Sunday, August 15, 2010

The Castro

One of my favorite neighborhoods in San Francisco is The Castro. All a woman has to do is walk a few feet into The Castro to receive compliments left and right from gorgeous gay men. "Oh, I LOVE your hair!" "Oh, what FABULOUS shoes!" But it's not just the shallow thrill of receiving compliments that makes me love The Castro. Emotionally, I find The Castro to be one of the warmest places on earth. Perhaps this is because so many of the gay men that make up the majority of the neighborhood's population have come to this place as cultural refugees. Perhaps it is because they have been the victims of intolerance that their love and appreciation for all kinds of people can glow so brightly. Or maybe it is more that if you have the balls to love boldly, to love unorthodoxly, no matter what other people in your culture think, then your heart opens to everything and is no longer ruled by hesitation and fear.

In my last post, I wrote about the drag queen show at The Lookout that Minima took me to. The crowd at that bar was mostly gay men, and they were the warmest, most genuine people I had encountered in a long time. I received more hugs and kind, meaningful words on that night than I get in a month of my normal life. If I ever felt like my world were ending, the first place I'd head would be The Castro.

Here are some photos I took walking around the neighborhood. The first two show The Castro Theatre, one of San Francisco's most famous historic movie theaters. The theater is just up the street from the intersection of Market and Castro, where I saw those three lovely nude men I mentioned in an earlier post!




The giant rainbow flag near the intersection of Market and Castro:



Here is a photo of A Different Light Bookstore, where you can buy everything from books on bondage to gay porn. I bought my mom a greeting card featuring a painting of a burly, shirtless, wooly-chested cowboy. I was the only woman in the store!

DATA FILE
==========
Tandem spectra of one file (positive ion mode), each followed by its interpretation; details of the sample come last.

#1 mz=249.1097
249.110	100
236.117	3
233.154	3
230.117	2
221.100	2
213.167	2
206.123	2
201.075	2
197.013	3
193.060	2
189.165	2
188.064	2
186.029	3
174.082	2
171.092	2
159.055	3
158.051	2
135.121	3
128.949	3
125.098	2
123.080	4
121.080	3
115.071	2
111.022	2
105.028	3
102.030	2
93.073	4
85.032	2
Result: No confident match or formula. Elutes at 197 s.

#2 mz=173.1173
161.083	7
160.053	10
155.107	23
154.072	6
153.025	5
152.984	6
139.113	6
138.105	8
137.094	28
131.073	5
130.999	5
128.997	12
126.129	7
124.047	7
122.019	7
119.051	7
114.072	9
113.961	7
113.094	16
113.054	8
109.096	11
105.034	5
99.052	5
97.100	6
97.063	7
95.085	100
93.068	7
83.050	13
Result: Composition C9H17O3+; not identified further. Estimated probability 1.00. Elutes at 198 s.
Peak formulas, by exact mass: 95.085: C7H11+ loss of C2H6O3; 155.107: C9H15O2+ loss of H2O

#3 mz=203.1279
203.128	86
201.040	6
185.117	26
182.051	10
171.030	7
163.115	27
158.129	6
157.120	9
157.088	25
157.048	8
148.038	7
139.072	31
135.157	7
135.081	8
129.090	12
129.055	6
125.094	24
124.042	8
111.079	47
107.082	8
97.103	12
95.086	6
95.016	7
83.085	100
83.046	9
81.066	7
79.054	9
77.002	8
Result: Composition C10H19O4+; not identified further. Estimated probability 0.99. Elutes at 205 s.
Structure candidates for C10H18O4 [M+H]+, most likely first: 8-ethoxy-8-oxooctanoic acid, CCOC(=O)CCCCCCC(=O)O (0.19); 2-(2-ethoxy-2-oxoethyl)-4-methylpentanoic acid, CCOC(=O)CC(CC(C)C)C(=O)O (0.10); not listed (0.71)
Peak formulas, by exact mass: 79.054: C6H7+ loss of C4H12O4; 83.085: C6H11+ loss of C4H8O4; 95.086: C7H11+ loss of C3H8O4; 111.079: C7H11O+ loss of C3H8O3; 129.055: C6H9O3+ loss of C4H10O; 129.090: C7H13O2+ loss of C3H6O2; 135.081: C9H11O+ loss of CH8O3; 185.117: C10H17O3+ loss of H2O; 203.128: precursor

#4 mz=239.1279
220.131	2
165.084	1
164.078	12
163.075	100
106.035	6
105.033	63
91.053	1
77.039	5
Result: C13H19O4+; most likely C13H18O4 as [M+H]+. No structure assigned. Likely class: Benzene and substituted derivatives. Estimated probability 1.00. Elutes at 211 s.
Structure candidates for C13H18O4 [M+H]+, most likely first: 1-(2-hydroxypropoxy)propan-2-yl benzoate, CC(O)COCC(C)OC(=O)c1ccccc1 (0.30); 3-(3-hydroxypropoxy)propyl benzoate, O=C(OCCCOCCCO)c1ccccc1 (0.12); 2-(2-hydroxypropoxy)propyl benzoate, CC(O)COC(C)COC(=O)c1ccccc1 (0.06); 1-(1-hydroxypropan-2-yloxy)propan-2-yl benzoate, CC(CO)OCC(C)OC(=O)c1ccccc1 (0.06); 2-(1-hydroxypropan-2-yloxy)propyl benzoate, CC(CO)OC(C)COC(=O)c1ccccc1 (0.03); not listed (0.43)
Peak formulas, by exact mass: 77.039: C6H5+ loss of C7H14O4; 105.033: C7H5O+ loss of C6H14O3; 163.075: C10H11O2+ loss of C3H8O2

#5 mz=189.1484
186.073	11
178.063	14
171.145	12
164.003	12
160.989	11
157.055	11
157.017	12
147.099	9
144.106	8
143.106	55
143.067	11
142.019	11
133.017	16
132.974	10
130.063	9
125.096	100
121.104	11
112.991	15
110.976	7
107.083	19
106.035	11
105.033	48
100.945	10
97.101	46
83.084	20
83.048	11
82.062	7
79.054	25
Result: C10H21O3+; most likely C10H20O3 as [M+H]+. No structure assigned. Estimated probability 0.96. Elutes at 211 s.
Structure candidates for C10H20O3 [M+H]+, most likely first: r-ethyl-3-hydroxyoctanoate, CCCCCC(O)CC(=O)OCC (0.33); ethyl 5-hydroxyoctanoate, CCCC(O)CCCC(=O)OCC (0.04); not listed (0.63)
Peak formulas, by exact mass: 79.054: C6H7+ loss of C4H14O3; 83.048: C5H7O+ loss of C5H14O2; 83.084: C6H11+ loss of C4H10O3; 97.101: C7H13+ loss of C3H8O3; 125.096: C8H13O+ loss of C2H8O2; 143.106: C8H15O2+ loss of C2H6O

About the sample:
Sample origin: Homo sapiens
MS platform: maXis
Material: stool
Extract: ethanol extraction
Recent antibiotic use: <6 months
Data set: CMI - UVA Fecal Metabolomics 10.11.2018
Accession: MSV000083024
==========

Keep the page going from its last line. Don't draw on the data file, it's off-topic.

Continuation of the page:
Many houses in The Castro have rainbow flags in their windows. There are also many brightly painted houses. Both can be seen in this photo:



One bar in The Castro is called Moby Dick. I thought of stopping in for a drink just so I could use the restroom (San Francisco sort of has a dearth of public restrooms), but there were so many men in this bar that I don't think I could have found a single empty stool!



And I've saved my favorite photos for last. These were the outside wall and window decorations at a house on Castro Street:











(By the way, as I type this post, I am listening to Antony Hegarty singing "Blind" with Hercules & Love Affair. Could there be a better Castro soundtrack?)

3 comments:

  1. Or maybe it is more that if you have the balls to love boldly, to love unorthodoxly, no matter what other people in your culture think, then your heart opens to everything and is no longer ruled by hesitation and fear.

    I love this idea, and you're just the right person to bring it into our world. Maybe one day I'll learn to love boldly, because it sounds fantastic.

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  2. I know I already shared this story with you Sandman, but I thought I'd share it again here for everyone's enjoyment:

    I worked at a private detective agency for almost three years that was based in the heart of the Castro. One day on my way out of work I passed a gutter punk girl sitting on the sidewalk with a hand-lettered cardboard sign that read, "Stranded. Trying to get back home. Any $$$ will help." A couple of fantastically merry gay men passed her and one of them looked down at her sign with a giggle. "Oh honey, no. Don't go back home. Stay here!"

    He sure hit the nail on the head.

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  3. I think I will retire there. Retire from marriage that is...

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